But finally, it was evening, and we settled into our dinner of pasta after a ride in the new-to-us car.  It's a Nissan Rogue, a hybrid which will probably not get the kind of gas mileage that my spouse would like.  But it has lumbar support, a feature that's hard to find in cars that are in our price range and get good gas mileage.  It's a hybrid, so we hope that it's not as tough on the planet as some cars.  Still, we aren't living lightly on the planet, and I remain unsure of what to do about that.

As I moved through the day, I reminded myself to look for the blessings.  I have a job where I can get away, which most people don't have these days.  My re-entry wasn't as rough as it would have been if I didn't have a good team.  We have resources, so we can replace possessions like drowned cars and computers.  We have cooking skills, food, and a lovely front porch on which to enjoy the food.  My spouse and I are still together, even when life gets difficult.

Let me also remember the biggest blessing:  I had a great experience which makes it hard to come back.  I had time with old friends as I moved through last week, and that, too, makes it hard to be back.  I am lucky that I have so many friends, people whom I miss when we are apart.  Last week my soul was fed in so many ways, which makes my hunger this week even more acute.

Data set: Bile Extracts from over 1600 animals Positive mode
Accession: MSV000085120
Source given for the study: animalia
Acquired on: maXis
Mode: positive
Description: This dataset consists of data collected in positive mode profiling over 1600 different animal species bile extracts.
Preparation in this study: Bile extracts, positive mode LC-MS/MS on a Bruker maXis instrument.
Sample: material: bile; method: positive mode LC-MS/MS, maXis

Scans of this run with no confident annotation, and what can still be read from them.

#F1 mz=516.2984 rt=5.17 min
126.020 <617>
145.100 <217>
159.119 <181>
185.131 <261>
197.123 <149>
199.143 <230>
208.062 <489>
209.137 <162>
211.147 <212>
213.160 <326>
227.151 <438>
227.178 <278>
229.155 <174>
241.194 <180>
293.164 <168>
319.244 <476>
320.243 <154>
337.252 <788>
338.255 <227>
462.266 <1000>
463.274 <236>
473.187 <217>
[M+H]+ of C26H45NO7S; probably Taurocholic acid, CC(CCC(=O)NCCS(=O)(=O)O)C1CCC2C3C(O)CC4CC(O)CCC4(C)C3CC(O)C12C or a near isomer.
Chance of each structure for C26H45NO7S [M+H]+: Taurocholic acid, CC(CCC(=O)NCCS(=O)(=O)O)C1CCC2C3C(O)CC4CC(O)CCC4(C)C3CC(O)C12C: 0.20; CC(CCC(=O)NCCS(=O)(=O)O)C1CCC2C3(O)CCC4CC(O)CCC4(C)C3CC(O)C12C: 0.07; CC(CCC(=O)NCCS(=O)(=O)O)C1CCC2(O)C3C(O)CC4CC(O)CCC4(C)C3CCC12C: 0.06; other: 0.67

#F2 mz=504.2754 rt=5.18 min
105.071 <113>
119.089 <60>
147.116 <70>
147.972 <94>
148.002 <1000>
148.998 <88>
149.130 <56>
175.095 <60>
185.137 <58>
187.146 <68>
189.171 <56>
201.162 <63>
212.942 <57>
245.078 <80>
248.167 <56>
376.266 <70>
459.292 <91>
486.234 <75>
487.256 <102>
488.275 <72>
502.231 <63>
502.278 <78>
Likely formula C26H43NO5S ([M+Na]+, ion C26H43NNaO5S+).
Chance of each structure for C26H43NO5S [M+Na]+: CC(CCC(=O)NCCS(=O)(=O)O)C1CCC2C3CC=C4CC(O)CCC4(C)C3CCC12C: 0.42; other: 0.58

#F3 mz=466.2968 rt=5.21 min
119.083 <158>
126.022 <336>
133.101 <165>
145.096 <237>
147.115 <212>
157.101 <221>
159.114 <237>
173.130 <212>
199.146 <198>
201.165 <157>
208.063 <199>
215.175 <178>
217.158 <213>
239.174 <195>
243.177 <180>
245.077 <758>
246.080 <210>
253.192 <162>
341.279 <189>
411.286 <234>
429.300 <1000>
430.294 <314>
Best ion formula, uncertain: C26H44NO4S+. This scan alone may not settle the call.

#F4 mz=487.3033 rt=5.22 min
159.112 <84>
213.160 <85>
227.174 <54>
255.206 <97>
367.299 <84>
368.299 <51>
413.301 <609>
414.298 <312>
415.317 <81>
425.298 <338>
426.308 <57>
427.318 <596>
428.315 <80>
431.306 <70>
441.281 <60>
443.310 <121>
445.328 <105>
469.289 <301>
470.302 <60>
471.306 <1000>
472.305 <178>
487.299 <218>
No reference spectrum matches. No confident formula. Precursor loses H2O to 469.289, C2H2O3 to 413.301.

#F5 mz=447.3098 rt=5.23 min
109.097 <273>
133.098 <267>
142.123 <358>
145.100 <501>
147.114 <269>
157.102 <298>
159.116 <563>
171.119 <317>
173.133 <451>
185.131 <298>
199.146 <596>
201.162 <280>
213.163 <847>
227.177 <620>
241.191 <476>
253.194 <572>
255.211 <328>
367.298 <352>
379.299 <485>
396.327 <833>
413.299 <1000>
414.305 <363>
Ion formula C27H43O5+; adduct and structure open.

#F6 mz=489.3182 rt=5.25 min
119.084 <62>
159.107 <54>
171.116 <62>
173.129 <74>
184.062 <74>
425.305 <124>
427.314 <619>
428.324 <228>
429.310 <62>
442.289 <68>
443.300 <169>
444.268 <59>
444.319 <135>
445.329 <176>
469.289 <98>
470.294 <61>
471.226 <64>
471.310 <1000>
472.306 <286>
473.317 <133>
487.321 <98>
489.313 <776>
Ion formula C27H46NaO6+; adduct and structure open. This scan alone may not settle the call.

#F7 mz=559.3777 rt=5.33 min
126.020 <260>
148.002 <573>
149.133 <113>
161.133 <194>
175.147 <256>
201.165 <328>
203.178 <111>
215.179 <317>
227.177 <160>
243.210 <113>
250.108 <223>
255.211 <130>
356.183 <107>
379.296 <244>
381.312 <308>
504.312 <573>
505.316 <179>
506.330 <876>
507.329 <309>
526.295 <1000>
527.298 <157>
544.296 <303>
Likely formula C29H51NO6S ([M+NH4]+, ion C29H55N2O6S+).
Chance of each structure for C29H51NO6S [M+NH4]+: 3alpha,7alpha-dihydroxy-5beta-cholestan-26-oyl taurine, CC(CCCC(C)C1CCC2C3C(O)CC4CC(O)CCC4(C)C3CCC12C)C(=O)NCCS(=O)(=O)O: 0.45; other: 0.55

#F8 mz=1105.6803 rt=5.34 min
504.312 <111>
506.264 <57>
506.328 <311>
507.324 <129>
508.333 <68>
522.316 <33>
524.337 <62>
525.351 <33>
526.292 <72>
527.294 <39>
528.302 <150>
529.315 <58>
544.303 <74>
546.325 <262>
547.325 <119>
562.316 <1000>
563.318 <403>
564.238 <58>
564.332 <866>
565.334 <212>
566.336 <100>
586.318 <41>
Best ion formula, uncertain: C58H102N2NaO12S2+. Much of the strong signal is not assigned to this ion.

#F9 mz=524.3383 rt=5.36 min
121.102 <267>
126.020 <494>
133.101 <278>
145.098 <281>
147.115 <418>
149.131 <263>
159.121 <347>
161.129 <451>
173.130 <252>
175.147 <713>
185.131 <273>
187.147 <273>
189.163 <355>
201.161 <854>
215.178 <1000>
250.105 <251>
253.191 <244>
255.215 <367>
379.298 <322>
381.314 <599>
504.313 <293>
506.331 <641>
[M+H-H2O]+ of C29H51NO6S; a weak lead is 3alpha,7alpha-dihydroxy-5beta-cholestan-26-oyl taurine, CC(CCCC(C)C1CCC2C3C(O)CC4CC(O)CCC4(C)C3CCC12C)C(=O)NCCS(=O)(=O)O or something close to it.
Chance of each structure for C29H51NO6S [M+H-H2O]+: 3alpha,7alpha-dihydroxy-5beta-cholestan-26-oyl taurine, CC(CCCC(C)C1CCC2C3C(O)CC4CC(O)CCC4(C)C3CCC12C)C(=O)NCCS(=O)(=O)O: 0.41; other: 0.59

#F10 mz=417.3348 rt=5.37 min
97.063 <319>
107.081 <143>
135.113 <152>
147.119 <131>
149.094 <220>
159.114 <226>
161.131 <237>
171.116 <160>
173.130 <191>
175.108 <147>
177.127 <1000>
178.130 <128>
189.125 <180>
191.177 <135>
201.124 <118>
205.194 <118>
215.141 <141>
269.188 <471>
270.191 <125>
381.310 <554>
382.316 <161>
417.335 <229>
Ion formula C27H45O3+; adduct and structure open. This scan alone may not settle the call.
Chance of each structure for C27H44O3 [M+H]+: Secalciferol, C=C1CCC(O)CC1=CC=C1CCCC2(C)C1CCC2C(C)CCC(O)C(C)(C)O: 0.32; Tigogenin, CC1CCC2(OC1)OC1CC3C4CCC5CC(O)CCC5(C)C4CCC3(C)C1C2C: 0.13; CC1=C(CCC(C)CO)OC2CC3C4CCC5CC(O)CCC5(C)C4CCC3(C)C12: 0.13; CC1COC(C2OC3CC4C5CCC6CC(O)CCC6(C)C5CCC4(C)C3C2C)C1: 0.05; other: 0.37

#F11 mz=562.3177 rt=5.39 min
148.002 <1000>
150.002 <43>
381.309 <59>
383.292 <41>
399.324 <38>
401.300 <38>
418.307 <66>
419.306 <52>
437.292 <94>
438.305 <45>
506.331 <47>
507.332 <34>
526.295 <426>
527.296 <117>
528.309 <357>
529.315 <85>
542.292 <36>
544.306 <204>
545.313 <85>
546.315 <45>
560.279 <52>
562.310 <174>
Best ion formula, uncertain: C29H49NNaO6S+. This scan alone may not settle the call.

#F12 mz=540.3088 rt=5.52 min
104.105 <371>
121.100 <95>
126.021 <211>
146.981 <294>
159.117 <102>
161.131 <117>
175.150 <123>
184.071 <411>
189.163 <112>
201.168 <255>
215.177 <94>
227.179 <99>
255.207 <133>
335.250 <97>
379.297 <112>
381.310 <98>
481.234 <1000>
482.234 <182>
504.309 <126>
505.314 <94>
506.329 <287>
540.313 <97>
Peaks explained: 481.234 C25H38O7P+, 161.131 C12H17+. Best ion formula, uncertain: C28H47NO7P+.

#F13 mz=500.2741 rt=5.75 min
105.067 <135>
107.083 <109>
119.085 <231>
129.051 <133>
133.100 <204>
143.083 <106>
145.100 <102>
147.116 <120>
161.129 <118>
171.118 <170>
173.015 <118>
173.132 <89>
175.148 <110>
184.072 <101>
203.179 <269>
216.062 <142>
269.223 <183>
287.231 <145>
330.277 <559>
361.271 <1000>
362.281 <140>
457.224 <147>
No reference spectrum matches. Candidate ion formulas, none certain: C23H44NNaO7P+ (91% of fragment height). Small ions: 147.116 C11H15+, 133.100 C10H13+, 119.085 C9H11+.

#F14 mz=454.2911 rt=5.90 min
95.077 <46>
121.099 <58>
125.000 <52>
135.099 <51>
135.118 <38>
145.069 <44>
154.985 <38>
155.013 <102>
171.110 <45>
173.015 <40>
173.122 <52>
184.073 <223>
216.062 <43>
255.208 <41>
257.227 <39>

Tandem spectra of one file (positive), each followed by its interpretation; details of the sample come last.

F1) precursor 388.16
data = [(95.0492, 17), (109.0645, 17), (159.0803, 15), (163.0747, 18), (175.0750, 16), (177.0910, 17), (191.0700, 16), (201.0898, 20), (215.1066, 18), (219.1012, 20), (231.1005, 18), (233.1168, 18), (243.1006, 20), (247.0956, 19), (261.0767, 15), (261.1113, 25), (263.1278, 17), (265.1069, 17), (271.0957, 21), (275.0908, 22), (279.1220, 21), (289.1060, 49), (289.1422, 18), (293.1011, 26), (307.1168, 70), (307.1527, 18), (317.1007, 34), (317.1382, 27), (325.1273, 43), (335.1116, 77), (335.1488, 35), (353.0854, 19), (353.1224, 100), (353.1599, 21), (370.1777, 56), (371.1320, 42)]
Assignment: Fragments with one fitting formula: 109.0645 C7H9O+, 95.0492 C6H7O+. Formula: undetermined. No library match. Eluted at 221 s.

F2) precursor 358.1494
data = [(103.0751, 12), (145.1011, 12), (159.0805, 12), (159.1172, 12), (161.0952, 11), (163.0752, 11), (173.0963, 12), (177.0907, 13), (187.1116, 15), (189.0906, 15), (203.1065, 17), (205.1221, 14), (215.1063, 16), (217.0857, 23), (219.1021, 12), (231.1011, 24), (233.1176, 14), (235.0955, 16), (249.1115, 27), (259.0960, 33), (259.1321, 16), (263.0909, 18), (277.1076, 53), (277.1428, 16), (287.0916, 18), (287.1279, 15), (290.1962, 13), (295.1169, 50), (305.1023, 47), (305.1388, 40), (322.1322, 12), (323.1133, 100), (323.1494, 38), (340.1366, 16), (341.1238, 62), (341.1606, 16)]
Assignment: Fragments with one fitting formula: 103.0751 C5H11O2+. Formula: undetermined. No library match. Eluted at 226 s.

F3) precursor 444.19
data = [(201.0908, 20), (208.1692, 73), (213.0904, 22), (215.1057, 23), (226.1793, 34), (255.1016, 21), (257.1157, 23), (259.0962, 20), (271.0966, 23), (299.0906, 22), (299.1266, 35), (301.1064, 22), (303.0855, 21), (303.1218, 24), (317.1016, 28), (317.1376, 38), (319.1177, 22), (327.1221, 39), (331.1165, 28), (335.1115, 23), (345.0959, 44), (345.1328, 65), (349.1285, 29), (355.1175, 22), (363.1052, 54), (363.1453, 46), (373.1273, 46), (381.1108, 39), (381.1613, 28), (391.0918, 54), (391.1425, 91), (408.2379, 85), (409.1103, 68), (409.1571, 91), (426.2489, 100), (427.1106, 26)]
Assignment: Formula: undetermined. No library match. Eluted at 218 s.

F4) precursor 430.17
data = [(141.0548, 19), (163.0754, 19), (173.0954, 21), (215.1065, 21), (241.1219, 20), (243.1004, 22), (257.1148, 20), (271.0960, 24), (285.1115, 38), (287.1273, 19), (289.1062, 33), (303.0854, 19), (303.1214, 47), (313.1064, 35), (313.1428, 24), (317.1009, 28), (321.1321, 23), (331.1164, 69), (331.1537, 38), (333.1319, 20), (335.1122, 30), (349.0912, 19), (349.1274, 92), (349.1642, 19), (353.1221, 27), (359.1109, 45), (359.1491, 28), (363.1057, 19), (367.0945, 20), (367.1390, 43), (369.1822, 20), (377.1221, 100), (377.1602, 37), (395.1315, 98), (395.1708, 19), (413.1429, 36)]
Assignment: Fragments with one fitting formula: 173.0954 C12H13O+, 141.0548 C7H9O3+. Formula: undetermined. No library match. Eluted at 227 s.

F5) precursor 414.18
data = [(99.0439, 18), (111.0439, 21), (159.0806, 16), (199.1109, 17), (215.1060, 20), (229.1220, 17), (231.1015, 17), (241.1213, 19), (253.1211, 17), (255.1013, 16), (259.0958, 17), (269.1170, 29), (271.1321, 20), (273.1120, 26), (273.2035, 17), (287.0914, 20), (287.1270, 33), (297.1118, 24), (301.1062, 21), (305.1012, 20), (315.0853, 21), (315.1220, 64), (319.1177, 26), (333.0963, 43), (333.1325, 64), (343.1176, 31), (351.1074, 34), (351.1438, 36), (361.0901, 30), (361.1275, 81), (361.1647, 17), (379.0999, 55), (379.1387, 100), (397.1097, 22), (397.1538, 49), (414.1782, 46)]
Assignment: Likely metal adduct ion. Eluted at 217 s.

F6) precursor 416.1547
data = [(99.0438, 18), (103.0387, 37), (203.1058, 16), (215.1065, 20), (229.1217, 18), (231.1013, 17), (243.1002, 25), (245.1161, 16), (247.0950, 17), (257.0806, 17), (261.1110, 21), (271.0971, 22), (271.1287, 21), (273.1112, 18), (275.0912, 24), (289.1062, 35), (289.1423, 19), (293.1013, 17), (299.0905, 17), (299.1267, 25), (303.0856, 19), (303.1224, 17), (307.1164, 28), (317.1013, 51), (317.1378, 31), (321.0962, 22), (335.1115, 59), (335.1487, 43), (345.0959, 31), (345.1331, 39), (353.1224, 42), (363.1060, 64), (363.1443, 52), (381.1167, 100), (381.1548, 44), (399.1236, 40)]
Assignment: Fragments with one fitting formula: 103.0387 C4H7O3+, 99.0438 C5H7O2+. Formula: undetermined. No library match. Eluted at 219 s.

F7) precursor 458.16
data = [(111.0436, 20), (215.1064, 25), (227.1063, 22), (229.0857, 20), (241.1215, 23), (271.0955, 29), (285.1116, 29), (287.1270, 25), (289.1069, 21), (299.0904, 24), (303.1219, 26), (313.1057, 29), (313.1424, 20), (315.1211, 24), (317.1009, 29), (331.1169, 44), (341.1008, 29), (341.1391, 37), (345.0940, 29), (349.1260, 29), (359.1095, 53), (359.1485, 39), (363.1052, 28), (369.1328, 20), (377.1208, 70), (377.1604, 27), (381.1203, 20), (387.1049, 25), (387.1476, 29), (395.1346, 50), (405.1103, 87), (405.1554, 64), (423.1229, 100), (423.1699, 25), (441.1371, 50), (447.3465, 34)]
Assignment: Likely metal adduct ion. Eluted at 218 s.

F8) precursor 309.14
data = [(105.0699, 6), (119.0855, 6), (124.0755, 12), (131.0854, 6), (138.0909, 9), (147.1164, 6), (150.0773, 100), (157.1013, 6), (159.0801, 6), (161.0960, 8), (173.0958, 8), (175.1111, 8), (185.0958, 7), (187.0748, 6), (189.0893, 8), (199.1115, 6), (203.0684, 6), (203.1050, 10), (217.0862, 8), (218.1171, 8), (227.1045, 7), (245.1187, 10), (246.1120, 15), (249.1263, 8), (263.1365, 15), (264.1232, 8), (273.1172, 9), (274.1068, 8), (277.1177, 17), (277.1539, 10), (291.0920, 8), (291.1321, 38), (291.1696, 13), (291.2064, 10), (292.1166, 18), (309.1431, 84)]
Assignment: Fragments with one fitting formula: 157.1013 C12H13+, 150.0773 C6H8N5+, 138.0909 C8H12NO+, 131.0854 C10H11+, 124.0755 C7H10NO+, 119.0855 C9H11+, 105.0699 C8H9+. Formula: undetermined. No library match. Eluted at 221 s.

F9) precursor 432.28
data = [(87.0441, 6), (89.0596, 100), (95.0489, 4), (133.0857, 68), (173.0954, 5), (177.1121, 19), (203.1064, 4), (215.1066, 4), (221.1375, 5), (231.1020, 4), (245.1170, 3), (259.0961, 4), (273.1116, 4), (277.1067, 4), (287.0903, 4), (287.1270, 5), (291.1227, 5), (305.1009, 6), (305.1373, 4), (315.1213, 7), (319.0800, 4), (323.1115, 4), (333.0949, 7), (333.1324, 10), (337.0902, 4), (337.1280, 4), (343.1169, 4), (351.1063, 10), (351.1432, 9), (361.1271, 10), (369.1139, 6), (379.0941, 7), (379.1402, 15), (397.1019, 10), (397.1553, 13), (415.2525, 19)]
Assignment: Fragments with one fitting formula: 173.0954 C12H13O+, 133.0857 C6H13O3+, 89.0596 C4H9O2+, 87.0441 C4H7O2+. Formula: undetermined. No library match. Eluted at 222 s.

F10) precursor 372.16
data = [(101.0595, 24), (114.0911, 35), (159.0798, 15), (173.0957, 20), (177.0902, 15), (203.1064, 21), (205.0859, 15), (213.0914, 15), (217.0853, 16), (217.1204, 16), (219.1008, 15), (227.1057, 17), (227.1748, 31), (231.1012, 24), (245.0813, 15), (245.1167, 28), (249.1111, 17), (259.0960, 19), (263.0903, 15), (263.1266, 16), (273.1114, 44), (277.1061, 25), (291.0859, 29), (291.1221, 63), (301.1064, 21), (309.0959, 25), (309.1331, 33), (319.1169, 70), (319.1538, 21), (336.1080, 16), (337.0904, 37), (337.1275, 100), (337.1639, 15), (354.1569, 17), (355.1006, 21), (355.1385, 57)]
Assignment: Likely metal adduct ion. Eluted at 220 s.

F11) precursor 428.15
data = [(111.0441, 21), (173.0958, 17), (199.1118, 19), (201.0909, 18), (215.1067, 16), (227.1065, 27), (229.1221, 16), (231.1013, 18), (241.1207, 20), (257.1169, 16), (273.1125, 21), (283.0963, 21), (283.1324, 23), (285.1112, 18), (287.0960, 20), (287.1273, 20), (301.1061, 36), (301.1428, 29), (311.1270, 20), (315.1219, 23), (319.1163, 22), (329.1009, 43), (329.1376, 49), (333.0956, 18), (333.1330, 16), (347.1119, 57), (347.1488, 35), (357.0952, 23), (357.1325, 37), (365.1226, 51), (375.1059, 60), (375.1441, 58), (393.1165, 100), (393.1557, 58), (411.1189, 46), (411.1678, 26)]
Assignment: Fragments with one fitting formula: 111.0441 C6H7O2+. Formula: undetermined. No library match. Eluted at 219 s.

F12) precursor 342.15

Monday, January 20, 2020

One Last Look Back at Onground Intensive before Re-Entry to Regular Life

I've had a long car trip and several conversations with old friends, so let me process the experience I've just had in the certificate program for spiritual direction.  I'm back from the first onground intensive and can't wait until the second one in June.